By Brianna Hamblin
On September 14, Reverend Jesse Jackson spoke at Old Cabell Hall to discuss “healing and rebuilding” in Charlottesville, in the aftermath of the August 11th and 12th “Unite the Right” rally and counter protest. Reverend Jackson’s speech issued a call to action from everyone in the auditorium to register to vote so that citizens can participate in the upcoming Special and General Election November 7 as a step towards change.
Before Reverend Jackson spoke to the University, Orphée Noir had the opportunity to ask him his opinions about issues leading up to the rally and how Charlottesville residents and students should move forward. The “Unite the Right” rally came together as a result of City Council’s February vote to remove the Robert E. Lee statue in Emancipation Park (formerly known as “Lee Park”). The protesters came from around the United States and Canada to defend the statues. They also came as self-proclaimed white supremacists and neo-Nazis. Reverend Jackson said the Lee statue should be removed not only for the pain it represents in America, but also for its hypocrisy.
“What this statue business is, is a byproduct of the unfinished business of slavery and the Civil War. Americans have learned to live with the Confederates and Civil War, and romanticize the period, so those engaged in treason and sedition were pardoned—they were not punished,” said the reverend. “Even Robert E. Lee said don’t bury me in the Confederate uniform, don’t put no symbols around my grave site; it would be an affront to the North who’s won the war … The Robert E Lee statues are not honoring his request … So the statue really represents the succession, slavery, sedition, and segregation. It’s a horrible gash in the soul of America.”
Reverend Jackson said that the protesters who came to Charlottesville had a new boldness that has not been seen in the past.
“Historically, the Klan wore hoods out of shame or fear. They’ve become so bold that they walk down the streets with their tiki lamps…with their faces shown. That’s audacity of a new level.”
On September 12, a protest took place on the rotunda in remembrance of the events that occurred a month ago. In doing so, a black cloak was thrown over the statue of the founder of the University of Virginia, Thomas Jefferson. The act was condemned by University President, Teresa Sullivan. The cloak caused conflicting feelings, but when asked what his thoughts were on the controversy, Reverend Jackson said Thomas Jefferson should be regarded as a separate issue.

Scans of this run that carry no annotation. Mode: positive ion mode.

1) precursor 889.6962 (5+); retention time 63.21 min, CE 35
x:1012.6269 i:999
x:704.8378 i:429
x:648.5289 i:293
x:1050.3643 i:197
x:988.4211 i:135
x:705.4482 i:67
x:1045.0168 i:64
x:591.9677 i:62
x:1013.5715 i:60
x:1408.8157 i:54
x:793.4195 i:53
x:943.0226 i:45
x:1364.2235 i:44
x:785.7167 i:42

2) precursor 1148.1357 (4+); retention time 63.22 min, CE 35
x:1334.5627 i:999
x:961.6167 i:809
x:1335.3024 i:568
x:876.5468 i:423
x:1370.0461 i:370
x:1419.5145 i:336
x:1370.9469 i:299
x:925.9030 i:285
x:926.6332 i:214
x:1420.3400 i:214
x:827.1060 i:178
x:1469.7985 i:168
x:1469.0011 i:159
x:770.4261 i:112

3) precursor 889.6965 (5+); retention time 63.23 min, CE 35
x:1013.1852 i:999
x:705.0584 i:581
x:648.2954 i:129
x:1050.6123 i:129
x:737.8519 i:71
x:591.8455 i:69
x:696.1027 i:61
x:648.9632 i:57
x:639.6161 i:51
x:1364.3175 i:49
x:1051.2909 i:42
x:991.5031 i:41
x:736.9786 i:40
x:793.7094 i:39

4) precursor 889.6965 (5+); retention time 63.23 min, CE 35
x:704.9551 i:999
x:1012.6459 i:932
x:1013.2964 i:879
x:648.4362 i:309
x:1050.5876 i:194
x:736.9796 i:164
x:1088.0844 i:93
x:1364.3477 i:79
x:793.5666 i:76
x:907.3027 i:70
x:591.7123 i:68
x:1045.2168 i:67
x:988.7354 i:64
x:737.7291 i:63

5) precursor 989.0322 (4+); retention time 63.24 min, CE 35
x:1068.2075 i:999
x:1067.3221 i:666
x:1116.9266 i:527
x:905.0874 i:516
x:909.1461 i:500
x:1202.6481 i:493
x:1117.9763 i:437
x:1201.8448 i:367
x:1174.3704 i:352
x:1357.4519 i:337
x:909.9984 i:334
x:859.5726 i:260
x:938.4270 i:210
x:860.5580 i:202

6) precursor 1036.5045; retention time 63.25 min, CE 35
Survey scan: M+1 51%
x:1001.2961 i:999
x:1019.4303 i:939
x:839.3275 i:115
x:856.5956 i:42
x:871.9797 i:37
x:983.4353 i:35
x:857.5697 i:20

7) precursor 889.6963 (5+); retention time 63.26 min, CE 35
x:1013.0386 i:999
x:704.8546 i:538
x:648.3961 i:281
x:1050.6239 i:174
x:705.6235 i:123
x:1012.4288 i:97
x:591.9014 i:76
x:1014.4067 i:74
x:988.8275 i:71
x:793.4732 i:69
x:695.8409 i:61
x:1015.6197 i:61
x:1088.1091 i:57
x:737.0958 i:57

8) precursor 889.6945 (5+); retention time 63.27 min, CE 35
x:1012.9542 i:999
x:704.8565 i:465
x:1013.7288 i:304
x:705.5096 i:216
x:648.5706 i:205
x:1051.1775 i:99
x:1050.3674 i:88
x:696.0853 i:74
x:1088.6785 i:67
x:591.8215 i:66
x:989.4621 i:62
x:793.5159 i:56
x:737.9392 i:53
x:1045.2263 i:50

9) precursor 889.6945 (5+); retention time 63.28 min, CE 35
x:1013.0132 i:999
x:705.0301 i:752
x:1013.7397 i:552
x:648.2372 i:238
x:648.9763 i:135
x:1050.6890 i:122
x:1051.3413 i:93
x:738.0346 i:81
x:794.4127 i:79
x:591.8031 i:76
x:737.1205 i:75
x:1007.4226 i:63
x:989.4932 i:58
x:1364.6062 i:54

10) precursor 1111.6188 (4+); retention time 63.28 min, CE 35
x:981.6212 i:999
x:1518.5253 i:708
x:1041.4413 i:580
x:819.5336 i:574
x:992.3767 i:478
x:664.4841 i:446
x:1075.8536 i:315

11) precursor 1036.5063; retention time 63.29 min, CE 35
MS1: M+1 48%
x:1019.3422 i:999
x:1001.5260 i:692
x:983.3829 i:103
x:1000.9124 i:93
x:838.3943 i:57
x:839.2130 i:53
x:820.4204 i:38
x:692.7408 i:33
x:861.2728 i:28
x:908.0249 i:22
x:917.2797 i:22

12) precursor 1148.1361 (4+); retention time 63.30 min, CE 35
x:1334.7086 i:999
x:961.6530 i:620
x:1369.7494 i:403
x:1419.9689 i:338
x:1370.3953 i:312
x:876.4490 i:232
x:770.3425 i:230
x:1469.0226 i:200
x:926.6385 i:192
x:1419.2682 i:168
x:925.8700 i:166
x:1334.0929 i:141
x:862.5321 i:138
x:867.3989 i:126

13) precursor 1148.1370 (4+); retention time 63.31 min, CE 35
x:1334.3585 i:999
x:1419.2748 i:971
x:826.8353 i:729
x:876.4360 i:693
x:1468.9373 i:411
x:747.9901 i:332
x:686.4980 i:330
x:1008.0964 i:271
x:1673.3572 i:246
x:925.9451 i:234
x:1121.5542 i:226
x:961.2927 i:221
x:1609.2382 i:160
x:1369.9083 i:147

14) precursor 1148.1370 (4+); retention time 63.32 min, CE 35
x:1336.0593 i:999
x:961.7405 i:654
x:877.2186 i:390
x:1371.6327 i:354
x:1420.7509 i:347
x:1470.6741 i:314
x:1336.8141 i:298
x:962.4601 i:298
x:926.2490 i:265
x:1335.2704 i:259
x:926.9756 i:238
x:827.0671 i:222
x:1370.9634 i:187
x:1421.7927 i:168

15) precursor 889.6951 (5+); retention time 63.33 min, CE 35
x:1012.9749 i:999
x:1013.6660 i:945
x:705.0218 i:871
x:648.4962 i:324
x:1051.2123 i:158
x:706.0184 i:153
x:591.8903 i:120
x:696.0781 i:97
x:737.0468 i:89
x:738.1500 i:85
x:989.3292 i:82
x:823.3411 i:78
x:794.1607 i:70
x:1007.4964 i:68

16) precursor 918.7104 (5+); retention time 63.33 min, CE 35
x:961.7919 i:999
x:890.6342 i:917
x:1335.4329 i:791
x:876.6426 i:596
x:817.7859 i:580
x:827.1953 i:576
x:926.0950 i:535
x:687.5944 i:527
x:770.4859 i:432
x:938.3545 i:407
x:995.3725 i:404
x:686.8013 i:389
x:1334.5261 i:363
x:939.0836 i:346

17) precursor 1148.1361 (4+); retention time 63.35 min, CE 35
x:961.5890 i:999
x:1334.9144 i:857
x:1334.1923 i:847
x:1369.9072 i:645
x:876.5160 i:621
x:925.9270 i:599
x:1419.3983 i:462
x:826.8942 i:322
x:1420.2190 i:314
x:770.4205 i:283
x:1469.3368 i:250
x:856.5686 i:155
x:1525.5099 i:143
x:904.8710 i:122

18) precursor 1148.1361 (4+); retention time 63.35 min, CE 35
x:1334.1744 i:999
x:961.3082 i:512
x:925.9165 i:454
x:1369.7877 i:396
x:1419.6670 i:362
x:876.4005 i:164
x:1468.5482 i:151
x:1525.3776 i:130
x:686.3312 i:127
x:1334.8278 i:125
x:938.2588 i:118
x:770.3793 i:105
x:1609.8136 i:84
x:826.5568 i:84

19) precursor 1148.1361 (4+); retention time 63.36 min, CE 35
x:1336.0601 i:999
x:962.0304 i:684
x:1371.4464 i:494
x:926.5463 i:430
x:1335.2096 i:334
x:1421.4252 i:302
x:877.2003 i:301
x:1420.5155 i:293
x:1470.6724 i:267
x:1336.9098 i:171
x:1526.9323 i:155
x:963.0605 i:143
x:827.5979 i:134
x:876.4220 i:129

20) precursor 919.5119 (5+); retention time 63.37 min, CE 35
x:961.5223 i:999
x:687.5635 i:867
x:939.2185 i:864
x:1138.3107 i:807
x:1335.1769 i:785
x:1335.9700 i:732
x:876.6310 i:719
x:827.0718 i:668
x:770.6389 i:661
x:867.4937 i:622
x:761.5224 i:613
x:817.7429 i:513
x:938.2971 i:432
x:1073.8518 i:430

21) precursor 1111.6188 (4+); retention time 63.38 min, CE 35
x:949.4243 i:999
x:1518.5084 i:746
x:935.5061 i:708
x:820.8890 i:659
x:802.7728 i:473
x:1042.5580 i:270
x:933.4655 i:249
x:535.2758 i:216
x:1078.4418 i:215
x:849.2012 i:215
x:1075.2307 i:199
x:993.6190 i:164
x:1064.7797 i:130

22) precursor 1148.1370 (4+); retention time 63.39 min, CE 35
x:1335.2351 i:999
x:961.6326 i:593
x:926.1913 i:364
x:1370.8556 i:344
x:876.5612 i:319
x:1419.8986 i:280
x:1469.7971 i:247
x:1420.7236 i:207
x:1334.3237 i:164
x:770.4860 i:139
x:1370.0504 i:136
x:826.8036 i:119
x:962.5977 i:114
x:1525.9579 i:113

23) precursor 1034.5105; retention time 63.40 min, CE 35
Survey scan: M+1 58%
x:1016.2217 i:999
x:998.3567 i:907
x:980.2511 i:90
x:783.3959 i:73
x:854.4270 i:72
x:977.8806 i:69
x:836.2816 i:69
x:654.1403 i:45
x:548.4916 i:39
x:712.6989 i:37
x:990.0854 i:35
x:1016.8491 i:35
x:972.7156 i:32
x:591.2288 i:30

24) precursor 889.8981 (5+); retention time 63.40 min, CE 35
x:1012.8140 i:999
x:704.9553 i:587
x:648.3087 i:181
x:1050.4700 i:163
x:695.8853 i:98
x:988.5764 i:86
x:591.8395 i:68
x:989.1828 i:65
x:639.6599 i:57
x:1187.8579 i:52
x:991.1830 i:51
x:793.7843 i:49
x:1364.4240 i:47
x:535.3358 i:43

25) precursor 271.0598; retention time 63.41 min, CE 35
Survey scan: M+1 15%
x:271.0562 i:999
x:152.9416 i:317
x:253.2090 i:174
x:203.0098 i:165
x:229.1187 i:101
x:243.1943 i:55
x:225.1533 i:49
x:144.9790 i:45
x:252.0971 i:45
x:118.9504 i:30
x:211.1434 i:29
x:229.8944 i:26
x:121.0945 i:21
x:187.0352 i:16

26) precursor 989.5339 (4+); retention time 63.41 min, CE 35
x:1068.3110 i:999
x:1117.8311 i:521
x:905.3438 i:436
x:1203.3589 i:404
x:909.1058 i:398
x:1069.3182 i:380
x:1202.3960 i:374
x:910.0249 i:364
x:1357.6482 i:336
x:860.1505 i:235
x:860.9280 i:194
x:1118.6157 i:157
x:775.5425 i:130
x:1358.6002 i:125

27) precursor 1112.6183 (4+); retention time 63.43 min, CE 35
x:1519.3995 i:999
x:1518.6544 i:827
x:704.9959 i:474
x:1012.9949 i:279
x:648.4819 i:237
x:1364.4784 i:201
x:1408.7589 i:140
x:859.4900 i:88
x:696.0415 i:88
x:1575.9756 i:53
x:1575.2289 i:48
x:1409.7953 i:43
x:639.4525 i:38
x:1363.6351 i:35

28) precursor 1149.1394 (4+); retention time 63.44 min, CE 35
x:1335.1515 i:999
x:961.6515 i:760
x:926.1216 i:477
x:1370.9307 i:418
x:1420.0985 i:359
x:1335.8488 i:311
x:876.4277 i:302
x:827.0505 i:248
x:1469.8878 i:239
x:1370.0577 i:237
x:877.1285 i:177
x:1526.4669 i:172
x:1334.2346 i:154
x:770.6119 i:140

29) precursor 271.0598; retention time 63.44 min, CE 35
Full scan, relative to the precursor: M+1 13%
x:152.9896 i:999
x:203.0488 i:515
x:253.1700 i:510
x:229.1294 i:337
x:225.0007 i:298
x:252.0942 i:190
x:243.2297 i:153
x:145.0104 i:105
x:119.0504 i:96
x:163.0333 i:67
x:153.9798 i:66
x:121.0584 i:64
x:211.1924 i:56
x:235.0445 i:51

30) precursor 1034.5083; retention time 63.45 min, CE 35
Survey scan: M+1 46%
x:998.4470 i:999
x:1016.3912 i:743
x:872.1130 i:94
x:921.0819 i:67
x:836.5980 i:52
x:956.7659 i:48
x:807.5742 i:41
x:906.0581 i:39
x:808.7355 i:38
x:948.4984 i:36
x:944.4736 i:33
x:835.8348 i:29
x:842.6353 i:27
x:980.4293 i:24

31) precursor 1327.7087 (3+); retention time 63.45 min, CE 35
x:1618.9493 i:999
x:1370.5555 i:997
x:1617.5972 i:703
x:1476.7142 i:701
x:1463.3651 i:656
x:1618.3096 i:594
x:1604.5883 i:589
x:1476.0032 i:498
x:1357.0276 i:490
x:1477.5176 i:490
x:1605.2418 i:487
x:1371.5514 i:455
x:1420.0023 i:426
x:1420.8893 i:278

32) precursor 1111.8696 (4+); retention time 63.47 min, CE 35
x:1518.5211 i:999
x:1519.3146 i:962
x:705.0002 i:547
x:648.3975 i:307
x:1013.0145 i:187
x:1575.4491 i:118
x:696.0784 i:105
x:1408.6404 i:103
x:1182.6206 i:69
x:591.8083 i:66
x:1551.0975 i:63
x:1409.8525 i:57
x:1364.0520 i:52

“One cannot compare the role he played, Robert E Lee, as the general. Which 100,000 Americans were killed for them to maintain slavery and engage in succession and treason. Jefferson didn’t engage in treason. Robert E. Lee did.”
However, Reverend Jackson’s main advice on how to make a difference was for everyone to vote.
“We must turn the tragedy of August 12 in Charlottesville to a triumph in November 7 of this year,” said Reverend Jackson. “We must register to vote fully. Heather Heyer’s death we must remember in November.”
Reverend Jackson is advocating for automatic voter registration at the age of 18 for all U.S. citizens. The upcoming general election will decide who will be the next governor of Virginia and determine the future of confederate statues in the state, but Reverend Jackson also points out other topics that the election will affect such as medicaid and medicare, student loan debt, and the fate of ex-felons.
Reverend Jackson mentioned many of the same sentiments in his speech to the University that afternoon. At the end of his speech, student volunteers from the Lambda Zeta Chapter of Omega Psi Phi and the LPJ Student Funding Committee passed out voter registration forms. Reverend Jackson urged all University students, no matter what city or state they were originally from, to register to vote in Charlottesville. He asked for students to repeat after him: “If I live in Charlottesville, I can vote in Charlottesville.” The last day to register to vote is October 16. Reverend Jackson also called on students to start a University chapter of his social activist nonprofit, the Rainbow PUSH Coalition.
In closing, Reverend Jackson reminded the crowd of how far equality for Blacks in America has come since his time protesting in the Civil Rights Movement alongside Martin Luther King Jr. “There is unfinished business, but we’re the best we’ve ever been.”